ICYMI – Bret Parker

Bret I. Parker

Winter/Spring 2019

I was walking on air coming out of the packed January CLE on “Mindfulness for Lawyers.” I even downloaded a meditation app and signed up for a free trial. How forward-looking of all these lawyers to take this course, which promises to improve “focus, productivity, and well-being,” and how great that one of the City Bar’s newer committees is “Mindfulness & Well-Being in Law.” These developments speak to the widespread acknowledgement that wellbeing and “self-care” are indispensable to the effective and efficient practice of law, and they offer an antidote to the smartphone-addiction epidemic plaguing so many of us.

OK, true confession: Since then I haven’t used the free trial, but I was inspired to reflect on all the other activities that have been going on over the past few months at the City Bar, and about how so many of them are interconnected and build on one another.

The Pass the Bar Reception in December marked the launch of legal careers for hundreds of soon-to-be-practicing lawyers. For many of them from diverse backgrounds, it was also a culmination of the pipeline process that helped them get there. In January, hundreds of future attendees of pass-the-bar receptions attended the Annual LSAT Prep/Law School Conference put on by our Office of Diversity and Inclusion. And reaching back even younger, several of our committees assembled a panel of education experts to examine the question “Is Desegregation Possible in New York City’s Schools?”

Career development never stops at the City Bar, no matter what kind of law you practice or aspire to. Our Small Law Firm Symposium showed hundreds of lawyers how to market their firms and run them more efficiently, and two programs offered indispensable advice and networking for lawyers interested in becoming judges. One featured U.S. magistrate judges from the Southern and Eastern Districts of New York as well as the chairs of the screening panel in each district, and the other featured an extraordinary assemblage of dozens of judges of all kinds on the federal, state, and county levels. For in-house lawyers, our Corporate Counsel Symposium covered issues and skills specific to their roles, and our “Bar@theBar” happy hour for in-house counsel provided them an informal forum for networking.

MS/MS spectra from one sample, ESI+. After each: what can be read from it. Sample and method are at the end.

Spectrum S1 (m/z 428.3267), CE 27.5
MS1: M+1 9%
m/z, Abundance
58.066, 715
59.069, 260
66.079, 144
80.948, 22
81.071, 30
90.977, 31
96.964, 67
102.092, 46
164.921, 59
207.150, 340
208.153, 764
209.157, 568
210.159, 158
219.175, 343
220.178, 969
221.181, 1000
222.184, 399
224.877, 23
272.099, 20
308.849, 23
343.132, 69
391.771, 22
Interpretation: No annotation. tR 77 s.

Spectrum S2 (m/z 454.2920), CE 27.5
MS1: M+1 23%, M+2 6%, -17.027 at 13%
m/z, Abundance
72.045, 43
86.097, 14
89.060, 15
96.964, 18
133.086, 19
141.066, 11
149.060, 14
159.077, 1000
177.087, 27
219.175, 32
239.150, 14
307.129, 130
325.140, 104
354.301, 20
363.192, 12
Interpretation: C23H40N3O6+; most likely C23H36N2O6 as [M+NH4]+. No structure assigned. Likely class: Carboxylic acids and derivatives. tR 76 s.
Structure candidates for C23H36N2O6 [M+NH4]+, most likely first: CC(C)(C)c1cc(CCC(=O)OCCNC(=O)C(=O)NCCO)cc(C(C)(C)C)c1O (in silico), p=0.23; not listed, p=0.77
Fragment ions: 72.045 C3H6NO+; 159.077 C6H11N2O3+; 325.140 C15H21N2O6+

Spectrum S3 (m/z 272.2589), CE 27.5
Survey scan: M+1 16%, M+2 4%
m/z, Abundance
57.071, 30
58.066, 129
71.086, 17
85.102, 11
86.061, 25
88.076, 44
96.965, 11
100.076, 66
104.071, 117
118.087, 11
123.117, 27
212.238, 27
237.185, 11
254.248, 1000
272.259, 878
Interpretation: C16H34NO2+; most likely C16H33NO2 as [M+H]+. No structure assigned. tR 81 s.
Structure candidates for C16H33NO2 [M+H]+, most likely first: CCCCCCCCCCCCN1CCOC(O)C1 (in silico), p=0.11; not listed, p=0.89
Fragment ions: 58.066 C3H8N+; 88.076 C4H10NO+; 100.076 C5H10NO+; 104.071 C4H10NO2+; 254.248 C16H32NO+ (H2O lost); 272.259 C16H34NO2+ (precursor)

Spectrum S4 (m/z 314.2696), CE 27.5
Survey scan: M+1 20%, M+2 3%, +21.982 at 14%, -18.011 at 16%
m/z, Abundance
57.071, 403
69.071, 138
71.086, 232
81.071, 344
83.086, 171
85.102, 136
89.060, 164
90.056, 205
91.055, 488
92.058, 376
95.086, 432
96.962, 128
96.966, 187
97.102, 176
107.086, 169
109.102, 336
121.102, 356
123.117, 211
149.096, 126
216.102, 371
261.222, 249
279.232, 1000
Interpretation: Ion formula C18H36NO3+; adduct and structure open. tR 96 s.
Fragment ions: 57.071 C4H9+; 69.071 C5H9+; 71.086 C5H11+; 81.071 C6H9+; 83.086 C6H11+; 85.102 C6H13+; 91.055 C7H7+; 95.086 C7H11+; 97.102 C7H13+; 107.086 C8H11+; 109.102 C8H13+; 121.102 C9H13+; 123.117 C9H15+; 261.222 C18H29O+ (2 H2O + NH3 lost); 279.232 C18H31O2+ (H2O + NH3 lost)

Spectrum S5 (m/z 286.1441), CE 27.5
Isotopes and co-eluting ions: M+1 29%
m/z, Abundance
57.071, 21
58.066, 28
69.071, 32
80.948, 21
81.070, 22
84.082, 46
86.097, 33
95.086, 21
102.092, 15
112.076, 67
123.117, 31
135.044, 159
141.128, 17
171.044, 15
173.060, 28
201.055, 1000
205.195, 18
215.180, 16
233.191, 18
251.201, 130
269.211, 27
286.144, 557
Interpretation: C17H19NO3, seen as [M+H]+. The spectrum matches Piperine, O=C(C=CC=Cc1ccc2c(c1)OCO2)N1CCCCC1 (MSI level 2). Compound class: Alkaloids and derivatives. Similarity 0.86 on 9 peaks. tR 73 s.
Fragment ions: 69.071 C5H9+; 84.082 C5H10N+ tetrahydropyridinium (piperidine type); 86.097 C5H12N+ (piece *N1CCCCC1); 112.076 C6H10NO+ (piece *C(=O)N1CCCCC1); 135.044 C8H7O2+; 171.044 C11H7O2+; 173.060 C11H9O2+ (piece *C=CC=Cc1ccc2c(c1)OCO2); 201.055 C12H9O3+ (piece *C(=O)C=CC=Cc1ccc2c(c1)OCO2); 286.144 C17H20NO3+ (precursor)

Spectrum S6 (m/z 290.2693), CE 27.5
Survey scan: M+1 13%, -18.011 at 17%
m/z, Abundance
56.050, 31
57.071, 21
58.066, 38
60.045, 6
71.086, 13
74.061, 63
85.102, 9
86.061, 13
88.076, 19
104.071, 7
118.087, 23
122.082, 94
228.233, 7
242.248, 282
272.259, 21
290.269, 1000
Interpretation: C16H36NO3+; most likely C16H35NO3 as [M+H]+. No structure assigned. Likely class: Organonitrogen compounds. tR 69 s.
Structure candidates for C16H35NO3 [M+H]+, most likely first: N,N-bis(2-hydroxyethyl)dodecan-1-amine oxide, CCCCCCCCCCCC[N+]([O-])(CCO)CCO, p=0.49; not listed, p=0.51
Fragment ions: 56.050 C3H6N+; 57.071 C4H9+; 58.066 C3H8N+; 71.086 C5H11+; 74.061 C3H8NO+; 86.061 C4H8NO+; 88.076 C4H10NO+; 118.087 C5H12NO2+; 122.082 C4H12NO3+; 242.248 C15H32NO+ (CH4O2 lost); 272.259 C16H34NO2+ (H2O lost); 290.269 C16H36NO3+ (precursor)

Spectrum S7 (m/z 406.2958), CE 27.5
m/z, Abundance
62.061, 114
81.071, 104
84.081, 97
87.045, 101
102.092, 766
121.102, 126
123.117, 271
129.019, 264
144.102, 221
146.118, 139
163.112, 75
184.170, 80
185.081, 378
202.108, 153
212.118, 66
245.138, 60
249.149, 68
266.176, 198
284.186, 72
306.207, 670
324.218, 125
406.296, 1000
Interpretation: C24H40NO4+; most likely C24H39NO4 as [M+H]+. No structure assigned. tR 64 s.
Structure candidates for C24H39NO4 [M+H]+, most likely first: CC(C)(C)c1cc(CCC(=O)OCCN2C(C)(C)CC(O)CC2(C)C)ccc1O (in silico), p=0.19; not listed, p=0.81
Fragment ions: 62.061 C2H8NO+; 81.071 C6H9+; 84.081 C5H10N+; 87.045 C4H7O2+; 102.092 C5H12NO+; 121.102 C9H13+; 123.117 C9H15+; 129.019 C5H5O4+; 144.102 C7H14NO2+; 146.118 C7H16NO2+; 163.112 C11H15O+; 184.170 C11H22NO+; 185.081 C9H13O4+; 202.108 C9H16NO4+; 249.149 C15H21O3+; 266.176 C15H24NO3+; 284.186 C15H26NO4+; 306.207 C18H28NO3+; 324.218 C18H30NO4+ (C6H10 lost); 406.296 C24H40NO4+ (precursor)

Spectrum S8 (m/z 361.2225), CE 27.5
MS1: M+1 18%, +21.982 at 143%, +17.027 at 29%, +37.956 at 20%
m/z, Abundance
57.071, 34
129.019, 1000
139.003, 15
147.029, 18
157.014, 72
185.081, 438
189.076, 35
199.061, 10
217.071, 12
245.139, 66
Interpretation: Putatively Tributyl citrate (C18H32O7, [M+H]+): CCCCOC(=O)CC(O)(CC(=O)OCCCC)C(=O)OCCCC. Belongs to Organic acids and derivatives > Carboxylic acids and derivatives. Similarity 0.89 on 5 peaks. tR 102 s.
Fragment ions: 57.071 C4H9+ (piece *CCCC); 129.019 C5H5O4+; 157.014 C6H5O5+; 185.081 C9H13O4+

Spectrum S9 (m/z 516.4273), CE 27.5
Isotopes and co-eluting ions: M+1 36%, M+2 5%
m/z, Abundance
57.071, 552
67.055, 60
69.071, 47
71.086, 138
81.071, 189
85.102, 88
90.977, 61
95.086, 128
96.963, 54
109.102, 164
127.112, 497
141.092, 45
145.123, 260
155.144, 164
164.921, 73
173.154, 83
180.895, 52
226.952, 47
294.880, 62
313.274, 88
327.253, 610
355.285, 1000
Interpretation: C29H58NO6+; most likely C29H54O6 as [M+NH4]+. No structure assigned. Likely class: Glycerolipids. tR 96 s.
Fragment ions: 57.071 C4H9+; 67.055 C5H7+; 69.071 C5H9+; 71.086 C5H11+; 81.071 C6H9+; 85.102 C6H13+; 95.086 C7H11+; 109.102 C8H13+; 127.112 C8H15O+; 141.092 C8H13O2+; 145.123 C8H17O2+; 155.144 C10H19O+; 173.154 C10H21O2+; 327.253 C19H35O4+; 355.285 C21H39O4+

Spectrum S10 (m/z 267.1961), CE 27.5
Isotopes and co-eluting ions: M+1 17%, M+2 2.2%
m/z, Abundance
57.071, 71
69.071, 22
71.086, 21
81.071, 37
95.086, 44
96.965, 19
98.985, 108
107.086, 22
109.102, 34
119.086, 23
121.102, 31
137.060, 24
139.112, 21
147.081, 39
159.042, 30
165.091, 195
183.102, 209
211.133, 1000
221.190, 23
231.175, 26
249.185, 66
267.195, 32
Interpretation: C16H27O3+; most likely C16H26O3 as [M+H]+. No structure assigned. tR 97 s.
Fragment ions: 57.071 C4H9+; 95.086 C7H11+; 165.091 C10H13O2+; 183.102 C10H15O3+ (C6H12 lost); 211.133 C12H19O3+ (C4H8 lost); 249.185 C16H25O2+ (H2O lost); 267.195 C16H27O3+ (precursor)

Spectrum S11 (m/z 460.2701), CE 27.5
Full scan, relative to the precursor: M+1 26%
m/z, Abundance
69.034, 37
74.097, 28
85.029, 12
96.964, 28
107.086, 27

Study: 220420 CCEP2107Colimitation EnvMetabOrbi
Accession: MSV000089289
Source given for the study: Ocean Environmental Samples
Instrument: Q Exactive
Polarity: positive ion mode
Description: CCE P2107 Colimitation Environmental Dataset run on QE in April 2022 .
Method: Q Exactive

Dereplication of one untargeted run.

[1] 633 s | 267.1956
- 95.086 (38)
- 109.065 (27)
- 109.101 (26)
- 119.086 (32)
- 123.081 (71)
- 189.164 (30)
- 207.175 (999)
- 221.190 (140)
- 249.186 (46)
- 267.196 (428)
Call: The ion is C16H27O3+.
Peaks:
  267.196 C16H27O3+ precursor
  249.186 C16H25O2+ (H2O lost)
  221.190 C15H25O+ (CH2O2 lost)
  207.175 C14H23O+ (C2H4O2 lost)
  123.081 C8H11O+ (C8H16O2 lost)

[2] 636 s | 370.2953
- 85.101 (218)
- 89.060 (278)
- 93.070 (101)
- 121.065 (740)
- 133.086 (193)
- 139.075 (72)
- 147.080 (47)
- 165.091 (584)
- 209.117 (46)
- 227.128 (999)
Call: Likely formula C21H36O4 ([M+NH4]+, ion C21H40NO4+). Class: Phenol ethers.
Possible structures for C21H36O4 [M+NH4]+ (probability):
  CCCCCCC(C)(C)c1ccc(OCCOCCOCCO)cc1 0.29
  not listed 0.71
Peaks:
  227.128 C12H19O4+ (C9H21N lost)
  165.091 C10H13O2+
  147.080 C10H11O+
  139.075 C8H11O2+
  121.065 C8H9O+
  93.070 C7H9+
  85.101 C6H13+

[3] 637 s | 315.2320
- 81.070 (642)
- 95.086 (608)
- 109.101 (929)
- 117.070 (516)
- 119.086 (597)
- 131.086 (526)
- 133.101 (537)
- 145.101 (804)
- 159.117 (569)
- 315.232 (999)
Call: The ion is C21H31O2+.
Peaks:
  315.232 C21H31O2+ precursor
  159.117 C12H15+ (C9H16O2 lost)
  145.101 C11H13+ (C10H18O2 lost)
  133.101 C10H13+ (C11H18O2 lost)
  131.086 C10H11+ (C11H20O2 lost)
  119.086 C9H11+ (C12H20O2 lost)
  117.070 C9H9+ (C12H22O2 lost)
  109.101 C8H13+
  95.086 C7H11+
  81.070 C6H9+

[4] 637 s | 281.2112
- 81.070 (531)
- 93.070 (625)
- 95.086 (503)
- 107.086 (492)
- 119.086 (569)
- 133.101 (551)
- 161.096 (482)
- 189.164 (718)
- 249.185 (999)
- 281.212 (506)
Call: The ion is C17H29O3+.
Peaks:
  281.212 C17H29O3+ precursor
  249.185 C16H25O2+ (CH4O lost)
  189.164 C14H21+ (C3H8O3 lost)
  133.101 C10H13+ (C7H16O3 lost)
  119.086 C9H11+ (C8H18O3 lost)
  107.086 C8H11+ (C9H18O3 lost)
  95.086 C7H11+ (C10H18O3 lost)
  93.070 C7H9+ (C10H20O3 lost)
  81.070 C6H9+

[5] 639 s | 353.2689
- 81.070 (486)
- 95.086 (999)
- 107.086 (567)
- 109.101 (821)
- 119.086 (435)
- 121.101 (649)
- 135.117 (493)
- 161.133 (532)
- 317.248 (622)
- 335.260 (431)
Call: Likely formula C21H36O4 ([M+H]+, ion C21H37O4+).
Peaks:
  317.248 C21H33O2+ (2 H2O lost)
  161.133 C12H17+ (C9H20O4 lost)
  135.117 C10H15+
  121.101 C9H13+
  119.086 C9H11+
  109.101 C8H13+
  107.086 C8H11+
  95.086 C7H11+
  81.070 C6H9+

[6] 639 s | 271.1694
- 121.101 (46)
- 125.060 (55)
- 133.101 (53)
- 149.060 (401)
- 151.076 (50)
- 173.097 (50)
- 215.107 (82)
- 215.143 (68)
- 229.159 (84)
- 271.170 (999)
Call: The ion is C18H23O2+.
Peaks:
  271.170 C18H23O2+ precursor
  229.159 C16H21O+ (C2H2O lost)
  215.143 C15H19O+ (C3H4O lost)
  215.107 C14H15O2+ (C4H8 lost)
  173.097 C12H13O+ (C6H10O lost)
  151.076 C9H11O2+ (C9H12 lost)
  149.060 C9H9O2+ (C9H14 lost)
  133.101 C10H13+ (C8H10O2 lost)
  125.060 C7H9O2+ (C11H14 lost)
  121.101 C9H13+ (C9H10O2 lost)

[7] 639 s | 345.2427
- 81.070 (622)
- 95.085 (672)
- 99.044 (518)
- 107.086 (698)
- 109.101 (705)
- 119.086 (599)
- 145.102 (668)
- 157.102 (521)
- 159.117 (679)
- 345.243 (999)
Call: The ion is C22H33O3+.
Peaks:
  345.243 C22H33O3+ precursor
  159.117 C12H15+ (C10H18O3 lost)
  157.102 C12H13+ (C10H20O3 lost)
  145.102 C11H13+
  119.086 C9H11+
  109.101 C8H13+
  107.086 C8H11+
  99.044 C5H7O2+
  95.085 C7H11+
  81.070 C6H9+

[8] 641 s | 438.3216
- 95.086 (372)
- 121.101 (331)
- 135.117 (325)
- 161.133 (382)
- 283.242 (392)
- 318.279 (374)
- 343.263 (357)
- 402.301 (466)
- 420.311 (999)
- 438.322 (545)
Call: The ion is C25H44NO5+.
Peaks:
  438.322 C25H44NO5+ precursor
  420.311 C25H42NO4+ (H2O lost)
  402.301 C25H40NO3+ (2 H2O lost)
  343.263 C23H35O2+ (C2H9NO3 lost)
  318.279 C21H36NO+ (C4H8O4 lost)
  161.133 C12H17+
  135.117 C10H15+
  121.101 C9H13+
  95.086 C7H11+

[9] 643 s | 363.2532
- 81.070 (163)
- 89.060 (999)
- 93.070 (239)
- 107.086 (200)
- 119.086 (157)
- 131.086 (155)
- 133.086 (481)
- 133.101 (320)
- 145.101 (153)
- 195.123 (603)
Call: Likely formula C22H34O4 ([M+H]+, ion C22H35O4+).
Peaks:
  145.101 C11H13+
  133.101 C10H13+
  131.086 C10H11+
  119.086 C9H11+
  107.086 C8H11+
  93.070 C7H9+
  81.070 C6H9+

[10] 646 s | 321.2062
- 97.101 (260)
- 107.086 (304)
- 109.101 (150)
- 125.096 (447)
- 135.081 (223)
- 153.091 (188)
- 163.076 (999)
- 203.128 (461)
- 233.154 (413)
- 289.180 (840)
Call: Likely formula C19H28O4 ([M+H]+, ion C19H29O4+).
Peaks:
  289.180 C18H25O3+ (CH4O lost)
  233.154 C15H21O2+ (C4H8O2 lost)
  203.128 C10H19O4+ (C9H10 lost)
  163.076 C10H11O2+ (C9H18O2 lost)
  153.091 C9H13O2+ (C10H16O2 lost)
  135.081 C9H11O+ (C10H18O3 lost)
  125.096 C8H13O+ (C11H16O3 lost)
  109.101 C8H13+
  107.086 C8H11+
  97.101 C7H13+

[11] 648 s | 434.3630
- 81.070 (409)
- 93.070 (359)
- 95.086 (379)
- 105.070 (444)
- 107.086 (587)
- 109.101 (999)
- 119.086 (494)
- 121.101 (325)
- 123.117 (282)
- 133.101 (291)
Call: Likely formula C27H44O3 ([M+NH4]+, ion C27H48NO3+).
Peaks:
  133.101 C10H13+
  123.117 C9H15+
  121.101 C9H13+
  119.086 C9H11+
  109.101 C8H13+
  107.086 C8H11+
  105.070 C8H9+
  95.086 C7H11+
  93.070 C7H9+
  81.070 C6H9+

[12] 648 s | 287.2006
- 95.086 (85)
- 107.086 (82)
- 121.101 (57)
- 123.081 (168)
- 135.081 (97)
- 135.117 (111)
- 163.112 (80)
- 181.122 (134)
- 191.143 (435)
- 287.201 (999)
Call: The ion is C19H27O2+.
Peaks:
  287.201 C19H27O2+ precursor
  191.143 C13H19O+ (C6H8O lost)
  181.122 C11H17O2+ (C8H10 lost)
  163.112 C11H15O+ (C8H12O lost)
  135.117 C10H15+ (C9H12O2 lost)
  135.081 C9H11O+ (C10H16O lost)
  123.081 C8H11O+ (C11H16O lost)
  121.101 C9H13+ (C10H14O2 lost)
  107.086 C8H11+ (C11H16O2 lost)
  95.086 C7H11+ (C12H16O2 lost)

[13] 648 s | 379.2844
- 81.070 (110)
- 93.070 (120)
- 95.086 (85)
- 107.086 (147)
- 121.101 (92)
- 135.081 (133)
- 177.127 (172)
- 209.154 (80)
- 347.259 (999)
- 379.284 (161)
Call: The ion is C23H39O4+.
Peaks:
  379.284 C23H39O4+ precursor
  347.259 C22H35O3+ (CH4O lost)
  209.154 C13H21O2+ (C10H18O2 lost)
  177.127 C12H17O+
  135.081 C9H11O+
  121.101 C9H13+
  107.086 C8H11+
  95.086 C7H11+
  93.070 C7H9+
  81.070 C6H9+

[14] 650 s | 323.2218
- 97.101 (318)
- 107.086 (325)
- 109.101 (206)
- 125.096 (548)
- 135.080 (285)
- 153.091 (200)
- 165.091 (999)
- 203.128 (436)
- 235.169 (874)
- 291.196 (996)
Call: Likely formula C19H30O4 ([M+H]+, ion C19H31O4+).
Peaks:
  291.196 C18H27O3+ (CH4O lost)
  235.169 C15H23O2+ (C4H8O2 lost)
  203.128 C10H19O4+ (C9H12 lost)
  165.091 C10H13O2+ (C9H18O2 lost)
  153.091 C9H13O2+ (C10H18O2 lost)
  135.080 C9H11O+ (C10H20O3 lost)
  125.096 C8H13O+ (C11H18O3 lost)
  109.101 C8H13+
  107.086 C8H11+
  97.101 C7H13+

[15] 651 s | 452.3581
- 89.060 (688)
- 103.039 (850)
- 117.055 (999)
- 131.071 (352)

Blockchain! I vow to learn more about it, but we have some of the most avidlyattended blockchain programs anywhere featuring leading experts who know their way around a transaction block. These programs included an overview of the field in January; a program in late November covering the intersection of blockchain technology and intellectual property rights; and, in strong support of the topic’s relevance, a dedicated panel on blockchain in our 7th Annual Securities Litigation & Enforcement Institute. That institute, by the way, drew interest for its keynote address by David Boies on the rule of law, which was introduced by George Conway and is available for viewing on our website. 

Demonstrating the City Bar’s responsiveness to the issues of the day, the Sexual Harassment Summit and the 5th Annual Employment Law Institute both addressed the changing legal landscape and employer best practices in light of #MeToo. And freedom-of-speech issues remained top of mind, as seen in our statement condemning the President’s targeting of the free press, and our second annual First Amendment program featuring Floyd Abrams, Nadine Strossen, and other leading experts in the field (which you can catch on C-SPAN).

On the lighter side, a celebration was in order as the City Bar Chorus marked 25 years of serving the community with a concert in the Great Hall.

Finally, the City Bar honored two individuals for their extraordinary contributions and leadership in delivering justice and safeguarding the rule of law, with Honorary Membership for former Attorney General Loretta Lynch and the Association Medal and portrait unveiling for Supreme Court Justice Sonia Sotomayor.

Truly there is rarely a quiet day at the City Bar. But one of these days, I’m determined to start using that meditation app.

You can watch or listen to recordings of many of these programs by visiting the media page of our website. To keep up with all that goes on at the City Bar, be sure to read the eNews that lands in your inbox most Mondays.

As always, I invite you to contact me at

Bret Parker is Executive Director of the New York City Bar Association.